Dominique Strauss-Kahn has been formally named as the new head of the International Monetary Fund (IMF).
The appointment of the former French Socialist finance minister to the helm of the organisation had been widely expected.
The only other nomination for the role was Josef Tosovsky, a former Czech prime minister, who was put up as a late candidate by Russia.
Mr Strauss-Kahn was backed by Europe and the US, which dominate the IMF.
Mr Strauss-Kahn was visiting Chile when the IMF board decision was announced, in a symbolic gesture to show his desire to give emerging economies more of a voice in key decisions at the IMF.
In a statement after the announcement on Friday afternoon, he said: "I am determined to pursue without delay the reforms needed for the IMF to make financial stability serve the international community, while fostering growth and employment."
The 58-year-old who lost out to Segolene Royal to be the Socialist party's candidate in the recent French presidential election will take up the post as IMF managing director for a period of five years on 1 November.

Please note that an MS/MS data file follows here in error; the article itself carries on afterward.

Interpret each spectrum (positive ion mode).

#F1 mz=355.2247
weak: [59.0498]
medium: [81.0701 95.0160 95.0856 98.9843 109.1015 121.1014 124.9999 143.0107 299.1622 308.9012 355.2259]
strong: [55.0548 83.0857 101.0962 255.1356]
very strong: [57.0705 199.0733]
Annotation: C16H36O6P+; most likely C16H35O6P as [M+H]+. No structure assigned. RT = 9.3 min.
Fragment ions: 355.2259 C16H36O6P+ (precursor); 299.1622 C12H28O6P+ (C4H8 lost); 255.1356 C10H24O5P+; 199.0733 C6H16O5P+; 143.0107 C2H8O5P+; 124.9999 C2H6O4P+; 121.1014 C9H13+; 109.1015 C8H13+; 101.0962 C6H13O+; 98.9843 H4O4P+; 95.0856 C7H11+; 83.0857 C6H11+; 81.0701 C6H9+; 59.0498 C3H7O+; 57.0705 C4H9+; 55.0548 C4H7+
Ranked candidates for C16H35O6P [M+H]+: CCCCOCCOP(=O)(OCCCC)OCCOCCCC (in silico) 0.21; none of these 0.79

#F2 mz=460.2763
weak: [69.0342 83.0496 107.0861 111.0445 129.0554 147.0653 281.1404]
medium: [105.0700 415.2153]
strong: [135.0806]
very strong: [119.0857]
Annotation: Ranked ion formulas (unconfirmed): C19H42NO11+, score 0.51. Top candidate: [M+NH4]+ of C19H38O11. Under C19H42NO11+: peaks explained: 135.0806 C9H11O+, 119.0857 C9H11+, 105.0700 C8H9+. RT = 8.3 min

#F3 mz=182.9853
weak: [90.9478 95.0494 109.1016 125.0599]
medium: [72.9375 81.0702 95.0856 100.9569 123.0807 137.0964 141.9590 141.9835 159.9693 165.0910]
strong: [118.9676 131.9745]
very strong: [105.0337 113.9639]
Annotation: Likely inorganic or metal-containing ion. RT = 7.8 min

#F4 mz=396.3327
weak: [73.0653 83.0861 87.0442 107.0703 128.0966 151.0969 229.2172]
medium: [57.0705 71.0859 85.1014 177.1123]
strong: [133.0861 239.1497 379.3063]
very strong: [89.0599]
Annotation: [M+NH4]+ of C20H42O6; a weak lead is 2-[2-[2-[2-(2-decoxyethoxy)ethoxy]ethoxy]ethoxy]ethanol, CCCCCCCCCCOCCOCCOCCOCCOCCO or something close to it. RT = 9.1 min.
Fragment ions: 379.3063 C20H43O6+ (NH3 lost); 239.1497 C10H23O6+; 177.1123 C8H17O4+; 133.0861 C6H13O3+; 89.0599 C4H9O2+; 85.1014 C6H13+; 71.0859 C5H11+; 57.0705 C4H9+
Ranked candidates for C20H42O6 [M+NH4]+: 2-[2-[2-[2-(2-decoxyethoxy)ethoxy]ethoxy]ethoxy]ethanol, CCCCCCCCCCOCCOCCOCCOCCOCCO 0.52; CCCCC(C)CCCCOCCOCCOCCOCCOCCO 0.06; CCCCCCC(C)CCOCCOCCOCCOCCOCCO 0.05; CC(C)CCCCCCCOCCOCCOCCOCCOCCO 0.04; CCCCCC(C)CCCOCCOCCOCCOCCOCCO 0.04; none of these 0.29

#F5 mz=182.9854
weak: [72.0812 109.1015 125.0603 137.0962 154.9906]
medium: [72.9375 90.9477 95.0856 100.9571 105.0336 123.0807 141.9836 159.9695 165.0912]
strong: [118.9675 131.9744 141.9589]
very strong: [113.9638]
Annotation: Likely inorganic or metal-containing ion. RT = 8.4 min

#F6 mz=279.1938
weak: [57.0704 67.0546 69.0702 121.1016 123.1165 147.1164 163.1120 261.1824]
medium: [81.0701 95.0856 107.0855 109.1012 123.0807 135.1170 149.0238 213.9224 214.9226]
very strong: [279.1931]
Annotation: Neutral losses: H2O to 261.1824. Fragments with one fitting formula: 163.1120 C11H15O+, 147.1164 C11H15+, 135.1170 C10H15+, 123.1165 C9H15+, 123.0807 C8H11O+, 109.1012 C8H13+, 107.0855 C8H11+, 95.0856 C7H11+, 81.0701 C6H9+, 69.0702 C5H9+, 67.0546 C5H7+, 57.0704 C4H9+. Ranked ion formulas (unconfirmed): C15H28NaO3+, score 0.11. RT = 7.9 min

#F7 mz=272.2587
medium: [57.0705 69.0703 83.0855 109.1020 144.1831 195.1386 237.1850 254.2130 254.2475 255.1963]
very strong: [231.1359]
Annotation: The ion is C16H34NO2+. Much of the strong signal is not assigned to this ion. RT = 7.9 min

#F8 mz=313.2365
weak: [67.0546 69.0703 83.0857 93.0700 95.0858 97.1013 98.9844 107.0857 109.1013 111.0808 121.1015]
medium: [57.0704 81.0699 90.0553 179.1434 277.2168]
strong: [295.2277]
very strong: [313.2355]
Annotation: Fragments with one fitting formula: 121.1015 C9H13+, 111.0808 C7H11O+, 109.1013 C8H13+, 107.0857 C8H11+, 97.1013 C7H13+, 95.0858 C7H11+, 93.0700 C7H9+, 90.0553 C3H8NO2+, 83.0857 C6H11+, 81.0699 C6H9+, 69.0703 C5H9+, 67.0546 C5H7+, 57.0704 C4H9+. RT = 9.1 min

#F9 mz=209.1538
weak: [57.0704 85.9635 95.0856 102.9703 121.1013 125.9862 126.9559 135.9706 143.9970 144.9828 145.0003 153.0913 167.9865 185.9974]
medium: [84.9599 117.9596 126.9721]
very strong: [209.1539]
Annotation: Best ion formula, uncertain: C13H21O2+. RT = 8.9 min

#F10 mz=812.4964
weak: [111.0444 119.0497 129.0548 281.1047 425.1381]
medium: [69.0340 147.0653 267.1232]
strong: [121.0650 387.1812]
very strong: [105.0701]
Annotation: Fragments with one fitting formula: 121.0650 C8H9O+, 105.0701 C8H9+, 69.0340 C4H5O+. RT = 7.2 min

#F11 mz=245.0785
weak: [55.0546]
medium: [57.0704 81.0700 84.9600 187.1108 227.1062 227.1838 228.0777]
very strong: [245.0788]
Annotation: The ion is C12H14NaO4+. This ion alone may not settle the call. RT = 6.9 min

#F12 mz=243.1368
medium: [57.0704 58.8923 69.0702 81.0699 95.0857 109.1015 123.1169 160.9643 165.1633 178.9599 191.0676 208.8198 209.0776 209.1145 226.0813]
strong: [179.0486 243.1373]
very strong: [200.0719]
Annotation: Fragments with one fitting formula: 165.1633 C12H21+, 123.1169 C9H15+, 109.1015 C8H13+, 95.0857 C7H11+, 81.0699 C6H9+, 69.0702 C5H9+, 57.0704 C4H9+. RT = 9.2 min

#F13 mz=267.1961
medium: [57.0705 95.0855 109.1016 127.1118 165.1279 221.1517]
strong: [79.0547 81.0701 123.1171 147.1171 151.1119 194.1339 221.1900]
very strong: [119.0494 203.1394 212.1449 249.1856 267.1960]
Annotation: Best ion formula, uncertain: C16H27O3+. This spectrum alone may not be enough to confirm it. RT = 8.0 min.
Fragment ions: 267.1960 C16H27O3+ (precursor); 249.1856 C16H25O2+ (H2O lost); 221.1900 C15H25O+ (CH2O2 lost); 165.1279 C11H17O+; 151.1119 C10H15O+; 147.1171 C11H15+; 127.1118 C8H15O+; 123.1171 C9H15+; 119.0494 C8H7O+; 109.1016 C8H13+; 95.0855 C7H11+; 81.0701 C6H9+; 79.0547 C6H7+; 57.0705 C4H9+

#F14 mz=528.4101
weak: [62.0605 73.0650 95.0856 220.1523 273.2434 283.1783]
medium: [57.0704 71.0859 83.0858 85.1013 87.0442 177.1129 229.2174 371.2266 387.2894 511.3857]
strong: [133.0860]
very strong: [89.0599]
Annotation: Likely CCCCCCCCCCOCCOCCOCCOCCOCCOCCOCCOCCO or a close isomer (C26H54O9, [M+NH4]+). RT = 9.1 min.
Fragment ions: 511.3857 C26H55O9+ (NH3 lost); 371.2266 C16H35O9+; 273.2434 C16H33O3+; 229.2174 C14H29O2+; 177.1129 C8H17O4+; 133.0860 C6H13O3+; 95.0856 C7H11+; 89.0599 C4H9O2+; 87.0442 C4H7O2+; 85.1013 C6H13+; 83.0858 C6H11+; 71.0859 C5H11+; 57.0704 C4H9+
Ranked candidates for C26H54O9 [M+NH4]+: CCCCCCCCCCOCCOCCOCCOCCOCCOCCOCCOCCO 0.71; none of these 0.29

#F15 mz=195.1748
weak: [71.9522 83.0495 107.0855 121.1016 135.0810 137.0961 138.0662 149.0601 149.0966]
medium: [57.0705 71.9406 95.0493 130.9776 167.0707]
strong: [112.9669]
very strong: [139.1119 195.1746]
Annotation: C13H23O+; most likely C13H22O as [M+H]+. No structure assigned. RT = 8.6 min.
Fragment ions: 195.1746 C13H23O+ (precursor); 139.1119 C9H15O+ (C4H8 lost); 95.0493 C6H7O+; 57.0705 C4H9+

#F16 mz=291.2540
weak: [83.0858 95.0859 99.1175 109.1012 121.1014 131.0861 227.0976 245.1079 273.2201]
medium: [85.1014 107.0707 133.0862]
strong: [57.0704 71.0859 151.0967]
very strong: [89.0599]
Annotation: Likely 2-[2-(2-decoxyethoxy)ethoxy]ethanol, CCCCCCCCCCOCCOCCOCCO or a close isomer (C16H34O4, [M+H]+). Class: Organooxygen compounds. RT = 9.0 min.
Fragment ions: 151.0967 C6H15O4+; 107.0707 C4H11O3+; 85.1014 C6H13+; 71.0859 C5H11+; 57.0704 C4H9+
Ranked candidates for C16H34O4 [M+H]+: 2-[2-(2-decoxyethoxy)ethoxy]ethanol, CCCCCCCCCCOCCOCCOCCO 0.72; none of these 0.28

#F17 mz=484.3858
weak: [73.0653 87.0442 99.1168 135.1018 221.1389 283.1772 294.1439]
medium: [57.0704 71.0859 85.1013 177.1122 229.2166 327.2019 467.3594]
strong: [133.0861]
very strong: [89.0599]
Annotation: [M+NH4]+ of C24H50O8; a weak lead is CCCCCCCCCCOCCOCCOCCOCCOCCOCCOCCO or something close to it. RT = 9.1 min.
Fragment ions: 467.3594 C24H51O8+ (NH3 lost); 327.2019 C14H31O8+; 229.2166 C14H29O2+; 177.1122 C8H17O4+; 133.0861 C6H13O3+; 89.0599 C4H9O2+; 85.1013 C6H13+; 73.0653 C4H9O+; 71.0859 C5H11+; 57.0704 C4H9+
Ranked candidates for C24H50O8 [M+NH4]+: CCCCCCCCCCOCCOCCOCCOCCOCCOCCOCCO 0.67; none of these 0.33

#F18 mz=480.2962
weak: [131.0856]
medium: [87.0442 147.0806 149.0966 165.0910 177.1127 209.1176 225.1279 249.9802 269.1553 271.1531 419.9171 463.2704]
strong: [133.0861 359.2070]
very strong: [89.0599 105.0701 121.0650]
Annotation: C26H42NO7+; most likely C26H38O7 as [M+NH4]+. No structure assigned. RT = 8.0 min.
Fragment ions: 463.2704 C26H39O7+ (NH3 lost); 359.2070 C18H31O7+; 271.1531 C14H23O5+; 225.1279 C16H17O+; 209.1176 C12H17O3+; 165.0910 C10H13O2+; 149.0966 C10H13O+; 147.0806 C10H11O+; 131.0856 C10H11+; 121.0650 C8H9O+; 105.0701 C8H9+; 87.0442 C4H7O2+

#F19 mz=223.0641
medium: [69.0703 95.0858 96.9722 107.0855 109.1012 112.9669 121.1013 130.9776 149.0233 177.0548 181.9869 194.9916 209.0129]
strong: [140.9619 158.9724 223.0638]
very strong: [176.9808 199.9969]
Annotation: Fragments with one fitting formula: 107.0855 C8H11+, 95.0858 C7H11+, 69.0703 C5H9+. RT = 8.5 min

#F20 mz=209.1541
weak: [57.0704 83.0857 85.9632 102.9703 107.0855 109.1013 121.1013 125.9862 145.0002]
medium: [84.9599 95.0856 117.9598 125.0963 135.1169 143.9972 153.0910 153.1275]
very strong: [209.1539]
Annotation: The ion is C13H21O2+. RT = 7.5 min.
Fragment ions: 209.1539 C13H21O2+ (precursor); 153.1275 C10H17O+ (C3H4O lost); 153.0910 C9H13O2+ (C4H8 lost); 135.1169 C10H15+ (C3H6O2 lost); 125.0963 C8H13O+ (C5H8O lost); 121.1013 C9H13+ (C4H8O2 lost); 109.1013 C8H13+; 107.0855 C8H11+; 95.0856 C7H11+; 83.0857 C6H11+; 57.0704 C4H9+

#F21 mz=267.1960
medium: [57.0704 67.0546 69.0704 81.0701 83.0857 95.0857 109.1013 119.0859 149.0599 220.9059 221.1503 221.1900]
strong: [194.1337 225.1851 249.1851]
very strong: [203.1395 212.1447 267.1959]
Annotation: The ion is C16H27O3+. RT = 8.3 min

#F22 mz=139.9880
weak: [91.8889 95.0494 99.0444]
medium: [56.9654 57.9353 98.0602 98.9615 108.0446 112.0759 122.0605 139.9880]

The incumbent, Spain's Rodrigo de Rato, will step down then, cutting short his tenure for personal reasons.
French President Nicolas Sarkozy had supported Mr Strauss-Kahn's leadership bid and hailed the nomination as a "great victory for French diplomacy."
The IMF is a multinational body charged with giving financial aid and assistance to developing countries to secure global financial stability.
But there has been growing criticism over its legitimacy because of the overriding influence of rich nations at the expense of emerging powerhouses, such as India and China.
Since the group's post World War II inception, it has been the custom that Europe picks the boss of the IMF, a practice considered unfair.
Many of the IMF's 185 members are also unhappy with how the board and voting rights are structured.
Mr Strauss-Kahn has pledged to introduce ambitious reforms to the current structure, describing the power-sharing partnership between the US and Europe as "less and less defensible".
The departing IMF boss, Mr de Rato, welcomed the appointment.
"I know he possesses the experience, vision, and dedication to public service needed to successfully lead the IMF at this important juncture," he said.